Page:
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Gender differences in physiologic markers and health behaviors associated with childhood obesity.

Publication ,  Journal Article
Govindan, M; Gurm, R; Mohan, S; Kline-Rogers, E; Corriveau, N; Goldberg, C; Durussel-Weston, J; Eagle, KA; Jackson, EA ...
Published in: Pediatrics
September 2013

BACKGROUND: Previous studies have demonstrated gender-related differences in body composition, physical activity, and diet. This observational study assesses gender variance in independent predictors for obesity to determine targeted areas for intervention. METHODS: Data from 1714 sixth-grade students enrolled in Project Healthy Schools were compared by using health behaviors and physiologic markers (lipids, random glucose, blood pressure, and resting and recovery heart rates). Students were stratified by gender and obesity (BMI ≥95th percentile by age and gender). Physiologic markers and behaviors were compared by using χ(2) analysis. Univariate associations with P < .10 were included in a stepwise logistic regression model to determine independent predictors for obesity by gender. RESULTS: Nonobese students (both boys and girls) showed significantly healthier physiologic parameters compared with their obese counterparts. Two behaviors independently correlated with obesity in both boys and girls: regularly eating school lunches (odds ratio [OR] 1.29, 95% confidence interval [CI] 1.01-1.64; OR 1.27, 95% CI 1.00-1.62, respectively) and watching ≥2 hours of television per day (OR 1.19, 95% CI 1.07-1.32; OR 1.19, 95% CI 1.06-1.34, respectively). Vigorous physical activity and involvement in school sports teams appeared to be protective against obesity in boys (OR 0.90, 95% CI 0.82-0.98; OR 0.77, 95% CI 0.64-0.94, respectively), whereas milk consumption appeared protective in girls (OR 0.81, 95% CI 0.67-0.98). CONCLUSIONS: Among middle-school children, we observed gender-related differences in factors associated with obesity. Additional research is warranted to determine the beneficial impact of improving school lunches and decreasing screen time, while improving our understanding of gender-related differences in milk consumption and physical activities in relation to BMI.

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Published In

Pediatrics

DOI

EISSN

1098-4275

Publication Date

September 2013

Volume

132

Issue

3

Start / End Page

468 / 474

Location

United States

Related Subject Headings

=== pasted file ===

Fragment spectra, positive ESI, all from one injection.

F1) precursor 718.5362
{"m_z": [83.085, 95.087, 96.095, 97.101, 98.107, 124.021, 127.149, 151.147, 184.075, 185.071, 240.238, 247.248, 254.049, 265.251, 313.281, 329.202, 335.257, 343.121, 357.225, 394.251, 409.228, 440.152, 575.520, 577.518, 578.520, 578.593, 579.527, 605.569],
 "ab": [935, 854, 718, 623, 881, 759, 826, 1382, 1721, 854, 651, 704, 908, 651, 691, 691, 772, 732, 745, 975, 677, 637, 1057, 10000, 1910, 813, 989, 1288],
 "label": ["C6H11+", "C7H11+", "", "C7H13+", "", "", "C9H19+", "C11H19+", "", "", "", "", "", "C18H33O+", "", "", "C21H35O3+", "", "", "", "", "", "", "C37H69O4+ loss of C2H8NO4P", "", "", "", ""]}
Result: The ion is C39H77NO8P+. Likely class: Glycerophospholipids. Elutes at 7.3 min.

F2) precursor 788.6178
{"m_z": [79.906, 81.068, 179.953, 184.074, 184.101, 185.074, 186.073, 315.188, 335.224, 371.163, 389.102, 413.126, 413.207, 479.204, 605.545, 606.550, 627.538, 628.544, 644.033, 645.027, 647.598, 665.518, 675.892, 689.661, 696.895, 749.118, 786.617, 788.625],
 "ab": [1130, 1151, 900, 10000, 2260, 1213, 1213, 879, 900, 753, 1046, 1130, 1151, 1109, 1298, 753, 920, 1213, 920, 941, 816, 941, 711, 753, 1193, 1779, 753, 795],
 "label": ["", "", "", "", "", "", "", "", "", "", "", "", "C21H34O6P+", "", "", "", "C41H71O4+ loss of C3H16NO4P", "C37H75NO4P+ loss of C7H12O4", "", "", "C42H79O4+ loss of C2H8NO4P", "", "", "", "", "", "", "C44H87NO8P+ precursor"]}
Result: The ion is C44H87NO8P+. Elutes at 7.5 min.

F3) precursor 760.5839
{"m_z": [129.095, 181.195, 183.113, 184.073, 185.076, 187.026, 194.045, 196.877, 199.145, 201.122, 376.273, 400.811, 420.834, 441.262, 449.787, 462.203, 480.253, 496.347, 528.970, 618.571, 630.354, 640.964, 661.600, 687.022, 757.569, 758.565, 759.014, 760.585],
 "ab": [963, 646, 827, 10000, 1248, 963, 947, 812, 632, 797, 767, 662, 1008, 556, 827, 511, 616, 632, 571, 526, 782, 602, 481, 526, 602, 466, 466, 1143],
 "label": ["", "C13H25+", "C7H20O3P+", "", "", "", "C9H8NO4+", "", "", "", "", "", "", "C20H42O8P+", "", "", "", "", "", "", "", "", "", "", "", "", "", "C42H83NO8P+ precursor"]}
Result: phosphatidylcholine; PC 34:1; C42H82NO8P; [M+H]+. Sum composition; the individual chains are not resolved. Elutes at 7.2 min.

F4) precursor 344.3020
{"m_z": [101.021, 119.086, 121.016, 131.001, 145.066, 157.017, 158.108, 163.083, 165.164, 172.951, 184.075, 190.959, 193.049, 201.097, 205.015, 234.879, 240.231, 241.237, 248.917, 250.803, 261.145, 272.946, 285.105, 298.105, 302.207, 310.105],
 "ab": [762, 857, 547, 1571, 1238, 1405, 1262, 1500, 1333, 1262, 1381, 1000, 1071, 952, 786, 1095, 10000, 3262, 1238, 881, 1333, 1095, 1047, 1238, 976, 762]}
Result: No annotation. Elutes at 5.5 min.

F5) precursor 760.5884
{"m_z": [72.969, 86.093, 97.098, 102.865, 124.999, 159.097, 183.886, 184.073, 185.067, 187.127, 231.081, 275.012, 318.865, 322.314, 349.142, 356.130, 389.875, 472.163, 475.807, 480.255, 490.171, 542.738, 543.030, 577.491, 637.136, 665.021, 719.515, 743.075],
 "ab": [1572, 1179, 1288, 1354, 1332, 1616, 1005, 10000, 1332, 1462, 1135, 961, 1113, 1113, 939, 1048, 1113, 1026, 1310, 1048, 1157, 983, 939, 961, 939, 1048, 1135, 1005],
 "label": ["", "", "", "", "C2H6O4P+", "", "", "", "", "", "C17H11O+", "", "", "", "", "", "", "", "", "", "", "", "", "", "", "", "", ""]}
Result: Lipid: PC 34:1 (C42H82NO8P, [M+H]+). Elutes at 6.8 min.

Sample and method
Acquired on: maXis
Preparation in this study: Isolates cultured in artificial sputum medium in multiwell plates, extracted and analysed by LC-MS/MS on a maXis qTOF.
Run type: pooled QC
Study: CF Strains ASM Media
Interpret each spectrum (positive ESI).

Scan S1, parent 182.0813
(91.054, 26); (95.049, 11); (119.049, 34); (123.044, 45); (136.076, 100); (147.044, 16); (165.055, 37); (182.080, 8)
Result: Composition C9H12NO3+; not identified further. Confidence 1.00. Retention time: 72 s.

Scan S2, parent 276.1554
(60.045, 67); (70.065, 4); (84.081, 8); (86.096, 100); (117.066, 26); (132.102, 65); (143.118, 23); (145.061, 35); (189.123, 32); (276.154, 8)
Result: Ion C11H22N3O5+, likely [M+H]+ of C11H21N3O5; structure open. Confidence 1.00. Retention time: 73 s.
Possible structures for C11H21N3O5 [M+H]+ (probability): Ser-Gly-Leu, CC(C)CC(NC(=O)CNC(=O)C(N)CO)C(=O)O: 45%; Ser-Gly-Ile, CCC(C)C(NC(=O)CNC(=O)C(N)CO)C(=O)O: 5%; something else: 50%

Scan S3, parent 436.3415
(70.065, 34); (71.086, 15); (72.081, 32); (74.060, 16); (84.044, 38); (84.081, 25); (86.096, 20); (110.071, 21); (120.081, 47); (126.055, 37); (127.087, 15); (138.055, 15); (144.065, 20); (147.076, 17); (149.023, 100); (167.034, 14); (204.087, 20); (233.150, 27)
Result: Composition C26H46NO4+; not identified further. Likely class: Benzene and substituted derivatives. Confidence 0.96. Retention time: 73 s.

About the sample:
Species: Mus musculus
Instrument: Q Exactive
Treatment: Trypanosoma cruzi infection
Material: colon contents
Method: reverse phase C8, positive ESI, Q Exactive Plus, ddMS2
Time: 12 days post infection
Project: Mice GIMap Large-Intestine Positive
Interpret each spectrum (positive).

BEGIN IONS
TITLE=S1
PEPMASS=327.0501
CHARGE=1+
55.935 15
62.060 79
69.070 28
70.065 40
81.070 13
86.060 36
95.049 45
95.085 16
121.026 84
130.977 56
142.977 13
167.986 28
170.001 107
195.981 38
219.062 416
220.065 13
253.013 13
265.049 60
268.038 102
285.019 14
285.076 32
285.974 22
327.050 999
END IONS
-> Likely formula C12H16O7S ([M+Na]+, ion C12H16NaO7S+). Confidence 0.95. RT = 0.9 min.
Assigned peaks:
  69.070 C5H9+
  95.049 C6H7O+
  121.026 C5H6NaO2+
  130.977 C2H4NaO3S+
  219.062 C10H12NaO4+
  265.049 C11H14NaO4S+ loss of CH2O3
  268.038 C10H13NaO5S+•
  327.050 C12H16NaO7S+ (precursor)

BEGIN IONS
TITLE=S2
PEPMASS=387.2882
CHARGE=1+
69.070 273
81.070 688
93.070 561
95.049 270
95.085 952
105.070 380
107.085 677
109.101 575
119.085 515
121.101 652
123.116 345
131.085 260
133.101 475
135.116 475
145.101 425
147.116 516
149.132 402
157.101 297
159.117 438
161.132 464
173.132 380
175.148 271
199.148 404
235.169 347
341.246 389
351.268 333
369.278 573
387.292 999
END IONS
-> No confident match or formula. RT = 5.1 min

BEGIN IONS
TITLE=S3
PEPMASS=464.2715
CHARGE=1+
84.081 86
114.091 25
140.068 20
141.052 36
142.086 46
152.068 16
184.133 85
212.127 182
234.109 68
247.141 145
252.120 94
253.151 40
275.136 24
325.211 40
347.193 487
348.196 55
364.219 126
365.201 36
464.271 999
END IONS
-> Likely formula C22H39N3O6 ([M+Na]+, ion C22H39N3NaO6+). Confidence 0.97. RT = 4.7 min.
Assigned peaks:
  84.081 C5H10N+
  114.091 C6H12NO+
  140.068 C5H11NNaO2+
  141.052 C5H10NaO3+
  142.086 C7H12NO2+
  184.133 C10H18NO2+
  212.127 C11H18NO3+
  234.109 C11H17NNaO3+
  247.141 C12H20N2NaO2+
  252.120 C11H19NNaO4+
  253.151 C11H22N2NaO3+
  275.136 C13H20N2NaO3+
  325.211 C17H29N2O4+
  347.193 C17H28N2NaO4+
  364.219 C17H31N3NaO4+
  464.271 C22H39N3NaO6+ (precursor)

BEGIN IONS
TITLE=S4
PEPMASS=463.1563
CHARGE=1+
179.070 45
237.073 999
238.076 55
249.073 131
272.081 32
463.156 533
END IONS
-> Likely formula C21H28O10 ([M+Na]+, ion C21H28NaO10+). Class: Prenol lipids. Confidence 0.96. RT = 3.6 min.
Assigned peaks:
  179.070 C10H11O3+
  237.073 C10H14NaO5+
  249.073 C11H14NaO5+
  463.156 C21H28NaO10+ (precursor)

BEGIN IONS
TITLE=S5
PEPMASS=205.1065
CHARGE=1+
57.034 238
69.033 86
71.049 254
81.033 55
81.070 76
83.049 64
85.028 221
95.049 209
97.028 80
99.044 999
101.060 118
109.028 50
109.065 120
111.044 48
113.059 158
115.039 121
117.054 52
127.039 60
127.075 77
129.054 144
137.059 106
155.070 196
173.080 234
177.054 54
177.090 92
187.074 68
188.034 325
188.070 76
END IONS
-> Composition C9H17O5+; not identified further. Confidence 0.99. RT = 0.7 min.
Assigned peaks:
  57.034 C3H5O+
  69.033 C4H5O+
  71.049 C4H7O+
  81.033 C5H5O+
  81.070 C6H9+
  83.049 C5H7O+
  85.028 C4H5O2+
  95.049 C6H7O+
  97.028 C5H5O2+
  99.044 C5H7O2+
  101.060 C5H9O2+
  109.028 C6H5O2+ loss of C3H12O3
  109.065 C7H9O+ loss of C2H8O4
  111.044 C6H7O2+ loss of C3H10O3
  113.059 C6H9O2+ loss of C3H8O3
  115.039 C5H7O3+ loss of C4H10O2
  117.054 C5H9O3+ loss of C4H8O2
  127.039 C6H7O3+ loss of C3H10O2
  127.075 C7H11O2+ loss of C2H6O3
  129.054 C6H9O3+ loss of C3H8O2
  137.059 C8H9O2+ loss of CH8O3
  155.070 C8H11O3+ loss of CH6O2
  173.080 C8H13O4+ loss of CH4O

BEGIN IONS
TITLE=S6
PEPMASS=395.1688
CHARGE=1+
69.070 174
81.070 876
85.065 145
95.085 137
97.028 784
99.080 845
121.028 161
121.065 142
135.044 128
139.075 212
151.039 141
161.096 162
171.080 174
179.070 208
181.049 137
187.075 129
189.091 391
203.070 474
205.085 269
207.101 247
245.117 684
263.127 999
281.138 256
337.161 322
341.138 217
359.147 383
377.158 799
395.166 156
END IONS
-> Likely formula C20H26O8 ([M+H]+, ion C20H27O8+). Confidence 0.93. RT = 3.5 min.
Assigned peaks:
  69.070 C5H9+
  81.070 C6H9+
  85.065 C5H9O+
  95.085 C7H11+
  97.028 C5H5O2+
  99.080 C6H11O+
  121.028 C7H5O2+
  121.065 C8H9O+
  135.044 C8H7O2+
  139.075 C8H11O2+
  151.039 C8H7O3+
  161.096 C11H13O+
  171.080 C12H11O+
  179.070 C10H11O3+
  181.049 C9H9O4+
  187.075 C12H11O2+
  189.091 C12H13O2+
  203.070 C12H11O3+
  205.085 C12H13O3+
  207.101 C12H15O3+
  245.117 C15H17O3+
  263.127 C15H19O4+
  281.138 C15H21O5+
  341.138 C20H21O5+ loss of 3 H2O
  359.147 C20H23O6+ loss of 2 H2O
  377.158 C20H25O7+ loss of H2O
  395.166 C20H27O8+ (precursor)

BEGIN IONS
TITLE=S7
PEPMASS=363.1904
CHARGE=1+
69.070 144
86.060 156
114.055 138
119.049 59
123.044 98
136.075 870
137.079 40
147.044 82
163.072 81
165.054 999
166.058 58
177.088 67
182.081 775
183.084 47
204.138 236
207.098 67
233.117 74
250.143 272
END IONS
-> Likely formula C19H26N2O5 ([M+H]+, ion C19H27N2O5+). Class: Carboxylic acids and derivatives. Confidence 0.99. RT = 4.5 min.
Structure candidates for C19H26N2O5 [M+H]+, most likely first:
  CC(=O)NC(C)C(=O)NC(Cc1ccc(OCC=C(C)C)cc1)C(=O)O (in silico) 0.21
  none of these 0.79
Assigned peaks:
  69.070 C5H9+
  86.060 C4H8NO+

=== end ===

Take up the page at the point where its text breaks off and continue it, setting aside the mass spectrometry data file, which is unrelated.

• Triglycerides
  • Statistics as Topic
  • Sex Characteristics
  • Sedentary Behavior
  • School Health Services
  • Physical Fitness
  • Pediatrics
  • Overweight
  • Obesity
  • Motor Activity
 

Citation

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Govindan, M., Gurm, R., Mohan, S., Kline-Rogers, E., Corriveau, N., Goldberg, C., … University of Michigan Health System, . (2013). Gender differences in physiologic markers and health behaviors associated with childhood obesity. Pediatrics, 132(3), 468–474. https://doi.org/10.1542/peds.2012-2994
Govindan, Morgen, Roopa Gurm, Sathish Mohan, Eva Kline-Rogers, Nicole Corriveau, Caren Goldberg, Jean Durussel-Weston, Kim A. Eagle, Elizabeth A. Jackson, and Elizabeth A. University of Michigan Health System. “Gender differences in physiologic markers and health behaviors associated with childhood obesity.Pediatrics 132, no. 3 (September 2013): 468–74. https://doi.org/10.1542/peds.2012-2994.
Govindan M, Gurm R, Mohan S, Kline-Rogers E, Corriveau N, Goldberg C, et al. Gender differences in physiologic markers and health behaviors associated with childhood obesity. Pediatrics. 2013 Sep;132(3):468–74.
Govindan, Morgen, et al. “Gender differences in physiologic markers and health behaviors associated with childhood obesity.Pediatrics, vol. 132, no. 3, Sept. 2013, pp. 468–74. Pubmed, doi:10.1542/peds.2012-2994.
Govindan M, Gurm R, Mohan S, Kline-Rogers E, Corriveau N, Goldberg C, Durussel-Weston J, Eagle KA, Jackson EA, University of Michigan Health System. Gender differences in physiologic markers and health behaviors associated with childhood obesity. Pediatrics. 2013 Sep;132(3):468–474.

Published In

Pediatrics

DOI

EISSN

1098-4275

Publication Date

September 2013

Volume

132

Issue

3

Start / End Page

468 / 474

Location

United States

Related Subject Headings

  • Triglycerides
  • Statistics as Topic
  • Sex Characteristics
  • Sedentary Behavior
  • School Health Services
  • Physical Fitness
  • Pediatrics
  • Overweight
  • Obesity
  • Motor Activity